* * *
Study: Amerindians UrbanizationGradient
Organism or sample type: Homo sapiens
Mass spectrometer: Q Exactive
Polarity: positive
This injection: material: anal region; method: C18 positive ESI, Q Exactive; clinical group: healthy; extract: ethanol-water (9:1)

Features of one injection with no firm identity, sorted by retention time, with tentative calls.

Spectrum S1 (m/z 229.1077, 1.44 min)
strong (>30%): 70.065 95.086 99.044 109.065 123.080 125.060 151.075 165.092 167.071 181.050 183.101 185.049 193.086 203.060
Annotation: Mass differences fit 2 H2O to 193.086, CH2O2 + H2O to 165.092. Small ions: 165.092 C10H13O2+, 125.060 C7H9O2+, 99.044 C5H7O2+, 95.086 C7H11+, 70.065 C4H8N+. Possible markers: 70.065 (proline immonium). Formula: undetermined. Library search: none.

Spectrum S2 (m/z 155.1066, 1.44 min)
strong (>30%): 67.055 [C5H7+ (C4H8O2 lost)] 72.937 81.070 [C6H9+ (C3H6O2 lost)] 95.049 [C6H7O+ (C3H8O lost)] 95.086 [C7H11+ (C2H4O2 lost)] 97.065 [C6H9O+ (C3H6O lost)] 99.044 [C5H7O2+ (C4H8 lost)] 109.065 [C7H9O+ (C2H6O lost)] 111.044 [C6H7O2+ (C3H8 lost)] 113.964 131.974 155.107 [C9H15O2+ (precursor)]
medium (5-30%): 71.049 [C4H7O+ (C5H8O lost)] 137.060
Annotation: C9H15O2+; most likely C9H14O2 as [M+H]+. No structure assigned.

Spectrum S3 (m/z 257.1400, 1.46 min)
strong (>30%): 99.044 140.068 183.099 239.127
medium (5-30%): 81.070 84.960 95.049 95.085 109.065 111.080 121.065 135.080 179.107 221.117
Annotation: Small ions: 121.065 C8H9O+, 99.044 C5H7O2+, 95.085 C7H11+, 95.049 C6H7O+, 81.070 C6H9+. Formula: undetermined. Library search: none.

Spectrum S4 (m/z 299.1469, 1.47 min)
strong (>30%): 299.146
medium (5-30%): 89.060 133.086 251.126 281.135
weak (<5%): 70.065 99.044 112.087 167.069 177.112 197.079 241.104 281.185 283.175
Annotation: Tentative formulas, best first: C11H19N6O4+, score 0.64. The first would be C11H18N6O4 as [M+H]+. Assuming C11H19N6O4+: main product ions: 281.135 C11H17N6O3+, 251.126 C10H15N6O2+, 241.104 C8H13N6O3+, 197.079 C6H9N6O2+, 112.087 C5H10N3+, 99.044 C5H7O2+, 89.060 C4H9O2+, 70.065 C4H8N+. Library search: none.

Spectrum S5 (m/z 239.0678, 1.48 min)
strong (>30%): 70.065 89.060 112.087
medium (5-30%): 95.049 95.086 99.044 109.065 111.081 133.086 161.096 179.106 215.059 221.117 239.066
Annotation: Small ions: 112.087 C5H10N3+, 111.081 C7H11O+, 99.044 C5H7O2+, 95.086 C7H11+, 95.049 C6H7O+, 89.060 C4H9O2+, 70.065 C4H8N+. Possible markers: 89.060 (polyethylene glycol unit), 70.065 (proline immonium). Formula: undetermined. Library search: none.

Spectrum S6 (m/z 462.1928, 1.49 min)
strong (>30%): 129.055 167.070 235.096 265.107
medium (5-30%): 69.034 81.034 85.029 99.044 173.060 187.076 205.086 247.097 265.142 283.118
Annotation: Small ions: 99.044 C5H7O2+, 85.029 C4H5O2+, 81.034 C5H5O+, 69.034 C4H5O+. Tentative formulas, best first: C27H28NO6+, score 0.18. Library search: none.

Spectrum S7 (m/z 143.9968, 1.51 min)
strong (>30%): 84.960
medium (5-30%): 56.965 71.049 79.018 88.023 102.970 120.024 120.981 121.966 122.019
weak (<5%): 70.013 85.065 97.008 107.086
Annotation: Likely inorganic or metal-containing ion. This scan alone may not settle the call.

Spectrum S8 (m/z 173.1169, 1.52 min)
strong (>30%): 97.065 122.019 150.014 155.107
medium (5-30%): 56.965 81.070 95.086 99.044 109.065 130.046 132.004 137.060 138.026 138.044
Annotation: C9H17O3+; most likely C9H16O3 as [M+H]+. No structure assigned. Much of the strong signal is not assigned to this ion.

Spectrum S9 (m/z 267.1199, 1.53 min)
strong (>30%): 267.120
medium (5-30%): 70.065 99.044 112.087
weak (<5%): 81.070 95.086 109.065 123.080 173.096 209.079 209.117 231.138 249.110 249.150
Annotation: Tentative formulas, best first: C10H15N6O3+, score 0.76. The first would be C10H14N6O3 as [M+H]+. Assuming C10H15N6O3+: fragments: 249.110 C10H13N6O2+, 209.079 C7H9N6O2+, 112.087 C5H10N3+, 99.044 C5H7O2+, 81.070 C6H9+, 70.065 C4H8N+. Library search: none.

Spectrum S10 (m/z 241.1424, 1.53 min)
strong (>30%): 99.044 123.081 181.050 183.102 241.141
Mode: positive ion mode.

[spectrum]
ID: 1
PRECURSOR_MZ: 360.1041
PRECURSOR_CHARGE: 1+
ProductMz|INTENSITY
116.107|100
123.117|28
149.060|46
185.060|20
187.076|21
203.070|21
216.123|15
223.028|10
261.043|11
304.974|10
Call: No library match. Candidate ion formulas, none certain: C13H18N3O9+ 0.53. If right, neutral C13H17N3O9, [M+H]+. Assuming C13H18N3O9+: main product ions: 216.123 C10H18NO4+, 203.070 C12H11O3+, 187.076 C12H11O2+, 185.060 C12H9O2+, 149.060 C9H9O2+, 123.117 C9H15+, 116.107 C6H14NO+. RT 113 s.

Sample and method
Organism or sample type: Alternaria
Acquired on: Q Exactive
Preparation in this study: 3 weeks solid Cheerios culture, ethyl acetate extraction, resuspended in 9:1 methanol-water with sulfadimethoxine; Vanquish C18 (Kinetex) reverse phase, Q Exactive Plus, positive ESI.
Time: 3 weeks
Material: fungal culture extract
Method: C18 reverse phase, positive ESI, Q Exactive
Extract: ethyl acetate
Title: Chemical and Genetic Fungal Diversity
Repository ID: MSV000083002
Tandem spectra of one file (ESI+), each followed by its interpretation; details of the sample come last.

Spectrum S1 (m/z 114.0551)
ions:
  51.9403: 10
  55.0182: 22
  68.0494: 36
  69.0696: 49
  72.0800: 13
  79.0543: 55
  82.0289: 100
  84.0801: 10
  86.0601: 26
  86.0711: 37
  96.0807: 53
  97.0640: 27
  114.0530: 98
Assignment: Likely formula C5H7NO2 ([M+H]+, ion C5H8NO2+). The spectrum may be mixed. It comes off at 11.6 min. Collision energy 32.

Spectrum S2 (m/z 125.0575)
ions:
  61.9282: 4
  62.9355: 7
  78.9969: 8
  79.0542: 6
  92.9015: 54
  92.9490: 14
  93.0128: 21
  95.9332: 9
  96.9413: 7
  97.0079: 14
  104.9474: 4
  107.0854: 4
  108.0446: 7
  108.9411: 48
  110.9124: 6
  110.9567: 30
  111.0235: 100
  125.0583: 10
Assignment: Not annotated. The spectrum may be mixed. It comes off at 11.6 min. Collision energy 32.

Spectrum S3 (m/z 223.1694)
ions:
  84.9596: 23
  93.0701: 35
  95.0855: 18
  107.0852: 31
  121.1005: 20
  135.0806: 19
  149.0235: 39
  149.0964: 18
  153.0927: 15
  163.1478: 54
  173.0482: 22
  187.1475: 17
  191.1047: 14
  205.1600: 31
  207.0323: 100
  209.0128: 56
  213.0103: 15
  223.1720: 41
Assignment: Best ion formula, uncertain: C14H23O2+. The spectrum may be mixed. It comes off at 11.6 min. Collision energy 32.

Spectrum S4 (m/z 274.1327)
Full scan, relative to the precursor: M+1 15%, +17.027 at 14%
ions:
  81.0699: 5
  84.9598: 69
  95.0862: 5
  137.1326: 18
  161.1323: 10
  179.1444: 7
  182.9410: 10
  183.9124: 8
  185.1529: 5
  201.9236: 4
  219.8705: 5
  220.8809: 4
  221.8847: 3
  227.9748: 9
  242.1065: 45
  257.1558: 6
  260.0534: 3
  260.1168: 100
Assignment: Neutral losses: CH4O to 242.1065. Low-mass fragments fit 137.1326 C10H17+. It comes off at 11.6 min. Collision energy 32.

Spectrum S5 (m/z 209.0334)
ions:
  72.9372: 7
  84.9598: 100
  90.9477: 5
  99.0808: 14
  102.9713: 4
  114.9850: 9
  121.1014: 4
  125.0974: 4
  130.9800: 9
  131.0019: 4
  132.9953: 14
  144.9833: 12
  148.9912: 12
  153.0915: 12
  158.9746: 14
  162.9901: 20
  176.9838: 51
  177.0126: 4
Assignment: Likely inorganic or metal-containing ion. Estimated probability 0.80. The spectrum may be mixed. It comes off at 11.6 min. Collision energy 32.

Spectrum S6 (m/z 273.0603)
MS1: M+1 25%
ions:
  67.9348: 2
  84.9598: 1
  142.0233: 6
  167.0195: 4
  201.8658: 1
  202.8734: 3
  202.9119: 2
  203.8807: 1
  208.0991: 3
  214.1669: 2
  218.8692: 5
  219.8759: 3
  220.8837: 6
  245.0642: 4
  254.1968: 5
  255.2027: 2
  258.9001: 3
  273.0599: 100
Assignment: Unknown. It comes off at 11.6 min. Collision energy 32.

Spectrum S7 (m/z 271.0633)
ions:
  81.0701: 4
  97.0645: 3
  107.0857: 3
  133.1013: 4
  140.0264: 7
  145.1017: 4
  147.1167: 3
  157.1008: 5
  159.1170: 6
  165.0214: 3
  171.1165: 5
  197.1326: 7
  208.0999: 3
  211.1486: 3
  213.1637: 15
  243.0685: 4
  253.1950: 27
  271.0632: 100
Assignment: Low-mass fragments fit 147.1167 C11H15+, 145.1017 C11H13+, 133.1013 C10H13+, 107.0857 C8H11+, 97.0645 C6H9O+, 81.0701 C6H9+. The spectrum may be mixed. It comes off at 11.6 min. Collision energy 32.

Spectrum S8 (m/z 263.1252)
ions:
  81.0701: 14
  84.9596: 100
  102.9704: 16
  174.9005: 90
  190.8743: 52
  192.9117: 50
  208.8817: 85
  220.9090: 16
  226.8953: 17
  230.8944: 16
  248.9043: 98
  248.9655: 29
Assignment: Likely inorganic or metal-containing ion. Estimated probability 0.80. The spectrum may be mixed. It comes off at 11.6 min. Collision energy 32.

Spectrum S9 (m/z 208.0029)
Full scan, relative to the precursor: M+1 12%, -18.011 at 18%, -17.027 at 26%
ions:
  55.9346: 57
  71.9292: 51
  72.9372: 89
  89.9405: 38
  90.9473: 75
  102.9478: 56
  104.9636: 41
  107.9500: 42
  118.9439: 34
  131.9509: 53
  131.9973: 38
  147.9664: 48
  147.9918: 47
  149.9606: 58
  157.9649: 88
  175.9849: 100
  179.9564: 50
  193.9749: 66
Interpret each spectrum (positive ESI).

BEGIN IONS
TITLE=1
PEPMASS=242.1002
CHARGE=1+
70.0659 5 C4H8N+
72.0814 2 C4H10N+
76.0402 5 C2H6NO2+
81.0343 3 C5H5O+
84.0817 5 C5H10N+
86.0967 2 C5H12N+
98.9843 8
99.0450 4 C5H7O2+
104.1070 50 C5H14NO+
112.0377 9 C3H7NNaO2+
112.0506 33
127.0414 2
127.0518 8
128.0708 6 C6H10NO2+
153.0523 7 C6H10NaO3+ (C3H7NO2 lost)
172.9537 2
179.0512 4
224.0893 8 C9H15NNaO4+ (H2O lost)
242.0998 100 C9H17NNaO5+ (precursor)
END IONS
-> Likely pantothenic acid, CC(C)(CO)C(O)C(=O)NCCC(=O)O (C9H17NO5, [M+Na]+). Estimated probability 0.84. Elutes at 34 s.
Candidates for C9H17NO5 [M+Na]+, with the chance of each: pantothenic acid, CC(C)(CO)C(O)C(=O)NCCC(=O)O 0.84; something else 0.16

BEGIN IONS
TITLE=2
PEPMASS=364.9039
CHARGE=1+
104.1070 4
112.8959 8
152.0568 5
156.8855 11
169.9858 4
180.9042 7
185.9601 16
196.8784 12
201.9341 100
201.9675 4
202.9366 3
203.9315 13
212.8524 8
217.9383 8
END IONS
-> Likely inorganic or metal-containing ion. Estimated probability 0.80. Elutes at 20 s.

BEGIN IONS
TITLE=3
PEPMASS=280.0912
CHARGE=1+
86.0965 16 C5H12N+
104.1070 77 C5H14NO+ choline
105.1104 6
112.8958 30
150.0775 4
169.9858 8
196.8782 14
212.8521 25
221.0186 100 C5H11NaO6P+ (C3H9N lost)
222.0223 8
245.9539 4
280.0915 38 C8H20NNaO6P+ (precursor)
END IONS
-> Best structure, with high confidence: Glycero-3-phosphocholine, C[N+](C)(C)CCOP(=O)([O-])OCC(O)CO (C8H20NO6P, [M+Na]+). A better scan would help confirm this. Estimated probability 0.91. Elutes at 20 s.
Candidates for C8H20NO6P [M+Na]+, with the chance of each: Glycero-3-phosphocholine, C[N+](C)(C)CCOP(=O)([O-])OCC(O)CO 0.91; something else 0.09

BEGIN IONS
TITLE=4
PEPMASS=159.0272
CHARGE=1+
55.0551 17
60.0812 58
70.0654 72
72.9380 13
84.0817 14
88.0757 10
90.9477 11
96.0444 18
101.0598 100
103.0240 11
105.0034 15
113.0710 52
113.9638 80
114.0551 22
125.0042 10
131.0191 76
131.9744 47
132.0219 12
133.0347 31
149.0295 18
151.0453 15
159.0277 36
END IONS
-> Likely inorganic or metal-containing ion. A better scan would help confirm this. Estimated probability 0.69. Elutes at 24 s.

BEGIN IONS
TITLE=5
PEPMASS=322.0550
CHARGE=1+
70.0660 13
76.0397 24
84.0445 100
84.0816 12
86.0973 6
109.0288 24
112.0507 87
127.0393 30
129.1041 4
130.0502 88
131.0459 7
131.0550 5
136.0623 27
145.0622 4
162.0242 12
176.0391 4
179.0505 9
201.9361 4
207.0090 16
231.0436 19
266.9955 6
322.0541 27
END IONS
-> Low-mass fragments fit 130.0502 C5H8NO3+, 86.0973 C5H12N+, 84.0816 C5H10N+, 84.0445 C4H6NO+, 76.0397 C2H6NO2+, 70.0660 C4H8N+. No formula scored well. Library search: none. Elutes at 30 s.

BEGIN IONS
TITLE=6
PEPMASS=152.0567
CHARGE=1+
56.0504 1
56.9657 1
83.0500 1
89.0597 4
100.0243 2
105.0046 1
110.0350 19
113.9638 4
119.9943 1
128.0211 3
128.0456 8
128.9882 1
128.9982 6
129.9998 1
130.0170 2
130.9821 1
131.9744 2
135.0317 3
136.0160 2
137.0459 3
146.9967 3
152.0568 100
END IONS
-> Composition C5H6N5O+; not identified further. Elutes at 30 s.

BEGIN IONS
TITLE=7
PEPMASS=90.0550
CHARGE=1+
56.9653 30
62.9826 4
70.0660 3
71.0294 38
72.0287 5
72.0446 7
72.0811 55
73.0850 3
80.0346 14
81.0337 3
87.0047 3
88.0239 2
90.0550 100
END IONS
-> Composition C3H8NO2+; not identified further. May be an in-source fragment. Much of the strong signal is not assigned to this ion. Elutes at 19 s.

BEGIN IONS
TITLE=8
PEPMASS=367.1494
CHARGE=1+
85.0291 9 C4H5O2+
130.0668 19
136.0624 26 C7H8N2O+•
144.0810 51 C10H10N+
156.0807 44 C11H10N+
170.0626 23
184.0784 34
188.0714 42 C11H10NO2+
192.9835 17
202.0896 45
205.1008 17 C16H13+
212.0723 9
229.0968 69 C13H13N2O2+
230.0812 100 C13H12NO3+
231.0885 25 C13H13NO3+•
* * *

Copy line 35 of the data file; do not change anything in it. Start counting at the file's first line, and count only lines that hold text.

Annotation: Likely inorganic or metal-containing ion. This scan alone may not settle the call.